Contributed by Paul Kundinger • President, Kundinger Inc.
Achieving longevity as a company is what any organization aims to do, but it’s not an easy process. Kundinger Inc. was founded on the belief that it would provide the best service possible and that’s helped the company achieve 60 years in business this year.
Great service isn’t a one-size-fits all approach; there are a lot of facets that need to be in-play for a distributor to be successful. The company needs to hunger for knowledge, care about its customers, stay one-step ahead of the competition, and be willing to adapt.
Stay hungry — Any company, no matter how big, once started out small. To grow, those small companies had to take risks, think outside of the box and leverage opportunities. Yes, it can be very scary to take a risk, but that is how multi-million- or billion-dollar companies are established.
This isn’t to say any new idea is a good idea. A company needs to be smart about the risks it takes — calculate them first. For example, if a company operates with 60% of its business in the OEM space and 40% in the maintenance repair and operations (MRO) space, a calculated risk would be to expand the MRO business. Calculated because the decision is rooted in data: how much business is brought in through this market currently and what facts support growth in this area in the future?
For example, we at Kundinger have known the ins and outs of our MRO business, so well in fact, that we recognized a growing need for fluid power repairs. As part of this calculated risk, we created a fluid power repair business. This decision was made strategically based on the company’s current MRO business and observations, from working in the field, that support the need for additional repair services.
Show customers you care — A company cannot grow without meaningful relationships with its customers. It’s about establishing relationships — and also leveraging them. It is not uncommon for a company to grow and expand because it implements processes to offer a solution for its customers.
If a distribution company’s sales team is noticing an increase in requests from customers to go to manufacturing facilities to repair or refurbish machines, that may be an indicator for the company that their customers need an innovative repair solution. The distributor can continue to work as-is, or they might take that insight and make a change to better serve their customer.
Kundinger’s solution is a new in-house service that repairs critical components and works with other distributors to be able to easily retrofit machines for customers. This new offering opened a door for the company to add staff to its payroll and grow. This entire new division within the company would not exist if it wasn’t for the influence of customers based on a well-established relationship.
Keep one eye on the horizon — A key factor in growing any company is anticipating what’s coming next for the industry and utilizing that knowledge. As a distributor, this is incredibly important because a part of the job is to recommend updates for customers based on technology changes. This means distributors need to pay attention to advancements in the industry, attend trainings and seminars on a regular basis and research what its competitors are doing to always stay one step ahead.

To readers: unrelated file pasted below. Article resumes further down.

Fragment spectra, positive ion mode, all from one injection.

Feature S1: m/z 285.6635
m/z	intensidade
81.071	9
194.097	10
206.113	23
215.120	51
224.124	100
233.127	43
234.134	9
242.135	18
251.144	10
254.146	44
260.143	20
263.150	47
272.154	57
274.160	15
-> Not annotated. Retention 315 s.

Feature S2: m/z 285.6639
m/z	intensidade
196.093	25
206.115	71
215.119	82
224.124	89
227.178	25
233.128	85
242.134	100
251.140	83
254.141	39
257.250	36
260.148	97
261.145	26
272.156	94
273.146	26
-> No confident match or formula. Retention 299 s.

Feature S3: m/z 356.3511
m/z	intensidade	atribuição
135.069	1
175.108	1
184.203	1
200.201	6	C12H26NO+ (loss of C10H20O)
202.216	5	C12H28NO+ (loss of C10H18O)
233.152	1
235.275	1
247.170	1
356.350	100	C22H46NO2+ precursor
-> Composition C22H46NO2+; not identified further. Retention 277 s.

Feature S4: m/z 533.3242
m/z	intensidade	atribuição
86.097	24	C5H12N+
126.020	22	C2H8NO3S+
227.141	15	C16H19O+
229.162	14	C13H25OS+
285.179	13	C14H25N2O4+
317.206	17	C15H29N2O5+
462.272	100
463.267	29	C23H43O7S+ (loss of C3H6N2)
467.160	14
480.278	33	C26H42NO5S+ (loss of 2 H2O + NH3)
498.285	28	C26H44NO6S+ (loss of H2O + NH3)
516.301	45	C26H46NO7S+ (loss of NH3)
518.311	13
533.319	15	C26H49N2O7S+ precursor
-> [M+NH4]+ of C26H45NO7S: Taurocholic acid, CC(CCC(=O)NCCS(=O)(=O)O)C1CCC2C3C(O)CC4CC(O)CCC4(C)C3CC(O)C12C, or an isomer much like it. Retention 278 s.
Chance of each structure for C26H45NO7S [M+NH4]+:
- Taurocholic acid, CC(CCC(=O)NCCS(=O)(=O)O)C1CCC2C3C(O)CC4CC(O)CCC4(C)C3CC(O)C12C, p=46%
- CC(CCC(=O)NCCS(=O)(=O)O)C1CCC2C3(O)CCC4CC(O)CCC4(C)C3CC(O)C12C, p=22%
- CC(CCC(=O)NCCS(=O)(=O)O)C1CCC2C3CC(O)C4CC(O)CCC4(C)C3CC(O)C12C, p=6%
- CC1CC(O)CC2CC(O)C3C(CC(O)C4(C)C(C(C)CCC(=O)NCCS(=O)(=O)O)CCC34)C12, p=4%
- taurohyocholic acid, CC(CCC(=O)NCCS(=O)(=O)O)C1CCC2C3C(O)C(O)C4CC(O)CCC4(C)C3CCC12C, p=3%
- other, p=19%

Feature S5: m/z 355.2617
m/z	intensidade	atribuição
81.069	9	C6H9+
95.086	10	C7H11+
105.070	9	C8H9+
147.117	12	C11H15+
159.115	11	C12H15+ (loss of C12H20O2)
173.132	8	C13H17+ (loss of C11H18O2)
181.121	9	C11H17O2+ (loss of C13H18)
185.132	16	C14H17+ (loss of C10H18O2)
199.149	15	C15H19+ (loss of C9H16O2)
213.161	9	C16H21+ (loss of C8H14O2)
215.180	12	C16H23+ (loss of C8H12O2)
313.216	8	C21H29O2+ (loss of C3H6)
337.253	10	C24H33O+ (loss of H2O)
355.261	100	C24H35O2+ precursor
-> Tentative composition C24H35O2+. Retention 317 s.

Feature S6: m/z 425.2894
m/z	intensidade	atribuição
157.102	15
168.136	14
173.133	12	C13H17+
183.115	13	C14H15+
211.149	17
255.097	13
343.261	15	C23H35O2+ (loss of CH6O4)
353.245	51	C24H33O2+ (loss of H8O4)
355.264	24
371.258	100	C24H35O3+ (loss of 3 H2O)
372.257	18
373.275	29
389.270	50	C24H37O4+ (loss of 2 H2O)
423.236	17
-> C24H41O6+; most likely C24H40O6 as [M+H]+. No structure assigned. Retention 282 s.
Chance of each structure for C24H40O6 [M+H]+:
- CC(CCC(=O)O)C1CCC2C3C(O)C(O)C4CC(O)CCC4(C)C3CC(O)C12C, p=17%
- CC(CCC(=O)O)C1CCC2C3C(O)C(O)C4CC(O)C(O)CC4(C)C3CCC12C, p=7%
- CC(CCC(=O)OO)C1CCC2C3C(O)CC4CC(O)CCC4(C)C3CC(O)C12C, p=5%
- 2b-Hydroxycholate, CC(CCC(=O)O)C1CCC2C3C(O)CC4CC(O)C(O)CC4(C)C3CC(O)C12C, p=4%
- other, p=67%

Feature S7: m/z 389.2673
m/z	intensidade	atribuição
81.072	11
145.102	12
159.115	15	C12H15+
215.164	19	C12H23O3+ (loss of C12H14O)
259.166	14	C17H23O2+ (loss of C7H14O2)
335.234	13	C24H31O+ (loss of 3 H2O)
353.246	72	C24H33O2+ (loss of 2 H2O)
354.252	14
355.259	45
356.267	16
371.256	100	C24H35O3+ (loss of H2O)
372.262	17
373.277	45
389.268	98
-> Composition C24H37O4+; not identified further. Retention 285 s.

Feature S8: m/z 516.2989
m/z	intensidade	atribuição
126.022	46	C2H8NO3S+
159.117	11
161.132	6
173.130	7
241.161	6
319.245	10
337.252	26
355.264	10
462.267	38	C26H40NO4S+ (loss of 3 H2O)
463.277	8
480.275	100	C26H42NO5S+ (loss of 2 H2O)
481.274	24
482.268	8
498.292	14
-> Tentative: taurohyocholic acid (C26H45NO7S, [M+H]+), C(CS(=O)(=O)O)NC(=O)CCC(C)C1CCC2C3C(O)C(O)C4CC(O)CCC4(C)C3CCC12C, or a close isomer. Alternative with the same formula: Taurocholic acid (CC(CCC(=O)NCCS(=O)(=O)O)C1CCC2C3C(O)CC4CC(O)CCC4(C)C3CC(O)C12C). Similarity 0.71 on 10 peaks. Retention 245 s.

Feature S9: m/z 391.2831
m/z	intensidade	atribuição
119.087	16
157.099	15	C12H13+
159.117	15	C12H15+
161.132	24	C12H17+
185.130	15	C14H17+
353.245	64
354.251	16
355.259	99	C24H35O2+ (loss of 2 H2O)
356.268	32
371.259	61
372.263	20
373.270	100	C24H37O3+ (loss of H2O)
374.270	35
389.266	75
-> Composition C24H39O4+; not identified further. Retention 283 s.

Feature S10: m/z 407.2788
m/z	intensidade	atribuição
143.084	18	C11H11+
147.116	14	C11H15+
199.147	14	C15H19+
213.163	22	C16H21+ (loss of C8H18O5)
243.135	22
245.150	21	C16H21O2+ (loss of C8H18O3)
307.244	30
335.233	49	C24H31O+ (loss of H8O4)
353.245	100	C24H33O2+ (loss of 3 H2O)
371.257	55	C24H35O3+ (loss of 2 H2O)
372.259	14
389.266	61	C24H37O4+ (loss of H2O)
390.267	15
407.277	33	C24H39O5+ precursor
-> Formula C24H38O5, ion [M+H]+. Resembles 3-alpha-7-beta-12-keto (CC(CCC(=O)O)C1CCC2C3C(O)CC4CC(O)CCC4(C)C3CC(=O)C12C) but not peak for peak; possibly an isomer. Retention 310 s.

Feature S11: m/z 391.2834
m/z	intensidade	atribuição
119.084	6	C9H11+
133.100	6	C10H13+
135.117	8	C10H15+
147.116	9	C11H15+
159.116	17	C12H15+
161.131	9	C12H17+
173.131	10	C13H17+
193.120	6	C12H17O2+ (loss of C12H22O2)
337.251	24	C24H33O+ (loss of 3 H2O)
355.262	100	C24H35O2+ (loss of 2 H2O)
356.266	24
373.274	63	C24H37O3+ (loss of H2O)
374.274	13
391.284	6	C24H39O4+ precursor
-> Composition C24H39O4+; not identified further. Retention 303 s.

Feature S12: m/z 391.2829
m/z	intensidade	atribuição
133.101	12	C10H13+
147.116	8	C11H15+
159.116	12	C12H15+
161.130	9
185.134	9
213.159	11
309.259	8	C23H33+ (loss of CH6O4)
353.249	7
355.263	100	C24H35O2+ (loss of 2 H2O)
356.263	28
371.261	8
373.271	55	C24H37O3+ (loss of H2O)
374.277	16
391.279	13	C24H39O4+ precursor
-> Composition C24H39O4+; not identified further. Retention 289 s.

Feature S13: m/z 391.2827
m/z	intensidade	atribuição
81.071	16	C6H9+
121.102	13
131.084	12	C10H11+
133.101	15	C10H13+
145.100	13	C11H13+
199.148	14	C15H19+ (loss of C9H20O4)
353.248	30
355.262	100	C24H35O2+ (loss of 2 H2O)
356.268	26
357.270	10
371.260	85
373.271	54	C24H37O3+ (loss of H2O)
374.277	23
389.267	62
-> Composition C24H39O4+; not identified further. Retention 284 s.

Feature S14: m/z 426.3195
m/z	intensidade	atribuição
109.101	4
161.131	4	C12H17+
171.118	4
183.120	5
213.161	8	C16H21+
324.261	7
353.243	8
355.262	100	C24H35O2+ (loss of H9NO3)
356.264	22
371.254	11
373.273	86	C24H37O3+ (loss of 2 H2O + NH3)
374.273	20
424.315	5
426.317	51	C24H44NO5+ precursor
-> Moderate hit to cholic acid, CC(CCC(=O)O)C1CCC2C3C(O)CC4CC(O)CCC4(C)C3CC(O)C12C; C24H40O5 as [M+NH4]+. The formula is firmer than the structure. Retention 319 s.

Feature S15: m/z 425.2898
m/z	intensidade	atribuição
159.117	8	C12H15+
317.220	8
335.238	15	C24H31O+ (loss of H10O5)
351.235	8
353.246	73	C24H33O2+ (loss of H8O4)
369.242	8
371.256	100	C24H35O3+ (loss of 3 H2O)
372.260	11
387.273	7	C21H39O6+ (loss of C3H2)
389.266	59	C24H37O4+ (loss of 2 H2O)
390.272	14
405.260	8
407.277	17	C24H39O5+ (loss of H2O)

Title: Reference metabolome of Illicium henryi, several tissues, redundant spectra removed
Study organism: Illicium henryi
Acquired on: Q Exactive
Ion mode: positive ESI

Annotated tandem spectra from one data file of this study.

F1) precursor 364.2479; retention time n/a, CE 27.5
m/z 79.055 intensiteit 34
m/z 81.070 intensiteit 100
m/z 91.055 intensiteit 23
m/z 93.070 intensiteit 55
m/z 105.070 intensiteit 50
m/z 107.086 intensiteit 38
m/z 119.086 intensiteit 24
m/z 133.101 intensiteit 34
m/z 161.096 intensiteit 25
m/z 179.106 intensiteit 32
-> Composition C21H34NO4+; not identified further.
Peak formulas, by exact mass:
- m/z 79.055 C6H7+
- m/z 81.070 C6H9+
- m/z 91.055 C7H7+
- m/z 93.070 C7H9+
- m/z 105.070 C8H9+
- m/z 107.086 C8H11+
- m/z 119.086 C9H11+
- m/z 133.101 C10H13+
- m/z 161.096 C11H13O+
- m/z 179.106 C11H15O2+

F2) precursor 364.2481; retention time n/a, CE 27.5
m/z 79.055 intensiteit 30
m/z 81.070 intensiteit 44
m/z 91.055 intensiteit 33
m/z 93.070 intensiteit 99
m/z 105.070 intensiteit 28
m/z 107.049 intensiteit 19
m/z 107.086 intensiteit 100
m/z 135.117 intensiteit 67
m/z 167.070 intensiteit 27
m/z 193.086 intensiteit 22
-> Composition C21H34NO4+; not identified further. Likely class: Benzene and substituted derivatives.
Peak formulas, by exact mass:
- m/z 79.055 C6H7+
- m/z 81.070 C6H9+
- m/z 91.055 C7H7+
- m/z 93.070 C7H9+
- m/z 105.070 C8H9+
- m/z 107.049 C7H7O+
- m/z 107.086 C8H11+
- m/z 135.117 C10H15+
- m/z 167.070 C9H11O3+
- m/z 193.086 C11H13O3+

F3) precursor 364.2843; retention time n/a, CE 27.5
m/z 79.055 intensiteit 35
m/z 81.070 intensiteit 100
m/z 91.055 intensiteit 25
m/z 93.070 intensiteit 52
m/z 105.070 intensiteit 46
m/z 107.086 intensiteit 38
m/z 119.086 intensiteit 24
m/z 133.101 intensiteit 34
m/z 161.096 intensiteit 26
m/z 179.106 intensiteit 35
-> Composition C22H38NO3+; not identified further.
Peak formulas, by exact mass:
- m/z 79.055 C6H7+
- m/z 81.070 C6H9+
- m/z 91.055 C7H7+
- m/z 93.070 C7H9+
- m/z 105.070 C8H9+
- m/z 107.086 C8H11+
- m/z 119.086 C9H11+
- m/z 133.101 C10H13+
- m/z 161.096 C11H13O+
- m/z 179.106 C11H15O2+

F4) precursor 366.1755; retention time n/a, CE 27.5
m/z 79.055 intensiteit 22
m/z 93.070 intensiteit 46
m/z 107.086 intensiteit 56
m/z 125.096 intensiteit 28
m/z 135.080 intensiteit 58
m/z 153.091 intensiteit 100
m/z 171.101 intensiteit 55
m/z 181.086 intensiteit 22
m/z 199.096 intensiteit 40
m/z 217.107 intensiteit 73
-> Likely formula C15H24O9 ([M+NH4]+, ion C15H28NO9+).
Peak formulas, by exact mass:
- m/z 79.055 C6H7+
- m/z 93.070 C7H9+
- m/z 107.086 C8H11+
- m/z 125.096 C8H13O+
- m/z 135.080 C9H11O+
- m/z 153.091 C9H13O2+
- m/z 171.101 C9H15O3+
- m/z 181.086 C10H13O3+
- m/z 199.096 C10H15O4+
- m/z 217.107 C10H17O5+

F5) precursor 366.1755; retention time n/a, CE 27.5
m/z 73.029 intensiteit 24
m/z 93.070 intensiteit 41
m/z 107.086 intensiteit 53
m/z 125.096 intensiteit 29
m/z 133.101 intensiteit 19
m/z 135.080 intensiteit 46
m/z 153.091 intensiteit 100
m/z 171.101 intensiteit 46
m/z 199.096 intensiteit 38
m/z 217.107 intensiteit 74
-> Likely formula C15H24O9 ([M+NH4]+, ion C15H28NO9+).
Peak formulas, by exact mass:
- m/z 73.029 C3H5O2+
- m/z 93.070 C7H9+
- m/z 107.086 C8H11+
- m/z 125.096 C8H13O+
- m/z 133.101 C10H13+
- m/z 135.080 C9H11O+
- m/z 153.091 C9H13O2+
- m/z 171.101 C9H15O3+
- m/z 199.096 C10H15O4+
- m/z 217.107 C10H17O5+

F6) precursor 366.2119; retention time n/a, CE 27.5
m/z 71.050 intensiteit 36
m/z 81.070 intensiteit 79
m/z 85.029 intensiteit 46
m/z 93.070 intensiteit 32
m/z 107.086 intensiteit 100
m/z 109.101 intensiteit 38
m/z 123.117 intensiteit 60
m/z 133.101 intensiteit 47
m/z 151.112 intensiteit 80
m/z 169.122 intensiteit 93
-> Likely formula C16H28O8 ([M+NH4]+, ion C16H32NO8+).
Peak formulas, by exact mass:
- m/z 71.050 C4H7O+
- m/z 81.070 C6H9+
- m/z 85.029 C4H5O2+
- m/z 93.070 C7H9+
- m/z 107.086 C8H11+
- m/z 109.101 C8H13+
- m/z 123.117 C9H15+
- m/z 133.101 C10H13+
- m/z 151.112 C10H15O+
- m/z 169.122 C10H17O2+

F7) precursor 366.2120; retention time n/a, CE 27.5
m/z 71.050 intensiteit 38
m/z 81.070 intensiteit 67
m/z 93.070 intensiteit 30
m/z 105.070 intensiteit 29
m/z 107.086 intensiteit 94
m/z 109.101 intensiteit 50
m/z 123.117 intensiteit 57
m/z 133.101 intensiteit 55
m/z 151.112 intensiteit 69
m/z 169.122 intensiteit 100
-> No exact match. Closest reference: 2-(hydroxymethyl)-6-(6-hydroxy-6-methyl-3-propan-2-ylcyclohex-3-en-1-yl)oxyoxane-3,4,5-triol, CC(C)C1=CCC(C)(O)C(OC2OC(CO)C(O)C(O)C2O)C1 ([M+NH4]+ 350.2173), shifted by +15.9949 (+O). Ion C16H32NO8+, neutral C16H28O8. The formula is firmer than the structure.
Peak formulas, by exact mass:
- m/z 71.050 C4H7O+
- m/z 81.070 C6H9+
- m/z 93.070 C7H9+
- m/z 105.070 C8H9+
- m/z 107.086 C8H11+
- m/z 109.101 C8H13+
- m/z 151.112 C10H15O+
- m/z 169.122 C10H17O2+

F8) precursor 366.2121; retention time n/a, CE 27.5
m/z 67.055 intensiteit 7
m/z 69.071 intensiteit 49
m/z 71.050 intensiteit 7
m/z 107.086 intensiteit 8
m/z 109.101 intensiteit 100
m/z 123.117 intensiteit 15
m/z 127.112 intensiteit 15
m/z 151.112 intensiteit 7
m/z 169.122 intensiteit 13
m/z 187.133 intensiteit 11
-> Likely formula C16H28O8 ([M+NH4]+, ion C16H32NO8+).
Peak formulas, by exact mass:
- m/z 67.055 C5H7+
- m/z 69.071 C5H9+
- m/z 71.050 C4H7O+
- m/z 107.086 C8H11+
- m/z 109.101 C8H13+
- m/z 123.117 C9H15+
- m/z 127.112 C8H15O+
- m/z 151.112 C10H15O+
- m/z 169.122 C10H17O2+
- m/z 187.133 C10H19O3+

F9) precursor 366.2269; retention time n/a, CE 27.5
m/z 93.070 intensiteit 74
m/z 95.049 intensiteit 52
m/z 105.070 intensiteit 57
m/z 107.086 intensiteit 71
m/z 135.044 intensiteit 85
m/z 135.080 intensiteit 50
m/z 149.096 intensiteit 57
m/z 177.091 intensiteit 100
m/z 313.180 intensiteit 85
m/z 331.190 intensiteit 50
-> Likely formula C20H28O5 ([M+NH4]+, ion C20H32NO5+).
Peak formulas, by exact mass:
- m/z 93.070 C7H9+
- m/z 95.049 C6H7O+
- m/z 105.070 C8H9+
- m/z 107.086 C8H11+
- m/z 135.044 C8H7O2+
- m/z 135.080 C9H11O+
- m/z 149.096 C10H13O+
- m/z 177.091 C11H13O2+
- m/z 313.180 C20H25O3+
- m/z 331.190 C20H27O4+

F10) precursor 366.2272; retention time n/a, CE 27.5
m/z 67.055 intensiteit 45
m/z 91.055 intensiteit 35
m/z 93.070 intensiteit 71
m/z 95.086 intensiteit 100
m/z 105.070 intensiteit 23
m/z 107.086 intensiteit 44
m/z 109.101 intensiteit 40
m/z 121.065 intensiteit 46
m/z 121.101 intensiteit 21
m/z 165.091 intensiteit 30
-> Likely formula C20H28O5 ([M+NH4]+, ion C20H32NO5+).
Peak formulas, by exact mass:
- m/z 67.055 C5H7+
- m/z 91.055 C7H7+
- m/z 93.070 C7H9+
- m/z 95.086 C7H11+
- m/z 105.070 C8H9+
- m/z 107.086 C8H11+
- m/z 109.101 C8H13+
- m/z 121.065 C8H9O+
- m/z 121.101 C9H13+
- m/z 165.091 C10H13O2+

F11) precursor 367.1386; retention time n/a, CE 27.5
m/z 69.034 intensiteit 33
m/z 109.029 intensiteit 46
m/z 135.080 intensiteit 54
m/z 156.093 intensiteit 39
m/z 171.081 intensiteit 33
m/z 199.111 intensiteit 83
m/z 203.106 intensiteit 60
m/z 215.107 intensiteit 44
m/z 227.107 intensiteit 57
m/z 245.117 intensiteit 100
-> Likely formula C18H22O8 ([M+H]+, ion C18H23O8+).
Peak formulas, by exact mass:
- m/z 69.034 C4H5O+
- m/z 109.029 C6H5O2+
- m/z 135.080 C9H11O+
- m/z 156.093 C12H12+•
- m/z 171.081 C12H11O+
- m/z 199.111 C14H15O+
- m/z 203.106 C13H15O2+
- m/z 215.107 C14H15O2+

One of the biggest changes coming down the line right now in the fluid power industry is electrification. More technology than ever before is becoming interwoven through the Internet of Things (IoT) into basic fluid power systems. For distribution companies it is important that their employees not only know about these new connecting ways of operating, but that they also understand how they work so the value of transitioning to the new technology can be easily explained to customers. Distributors give themselves a competitive edge when they can assist in ways the customer hadn’t even thought of yet.
Be nimble — Adaptability is so important because it is a distributor’s job to make process improvement recommendations for customers. In addition to being educated about the changes coming down the line, it’s about being able to adapt to that customer’s particular needs to provide the services they require. This has become increasingly more difficult because fluid power is not being taught in as many college and technical schools as much as it was in previous years. This change makes finding qualified talent difficult and has put the strain on companies to make sure employees are trained on fluid power components.
Continuing education is an important element to ensure current employees are trained and ready to pivot with changing customer needs and industry trends. It’s also a great way to help employees grow within a business, as we at Kundinger have seen over the years. In many cases, giving staff room to level-up within a company through continuing education training can directly correlate to retention. The tenure of an employee is important to establishing and maintaining credibility with customers.
The size of a company will impact how each of these service tactics is executed. A smaller, family-owned distribution company may have the opportunity to be more flexible than a larger company; not every decision needs to make its way up a corporate ladder for approval. But there are inevitably downsides for a smaller company, too, like implementation may cost more. Size aside, as long as the core value of service is at the center of a distributor’s business it can count on being in it for the long-haul.
Filed Under: News, Trending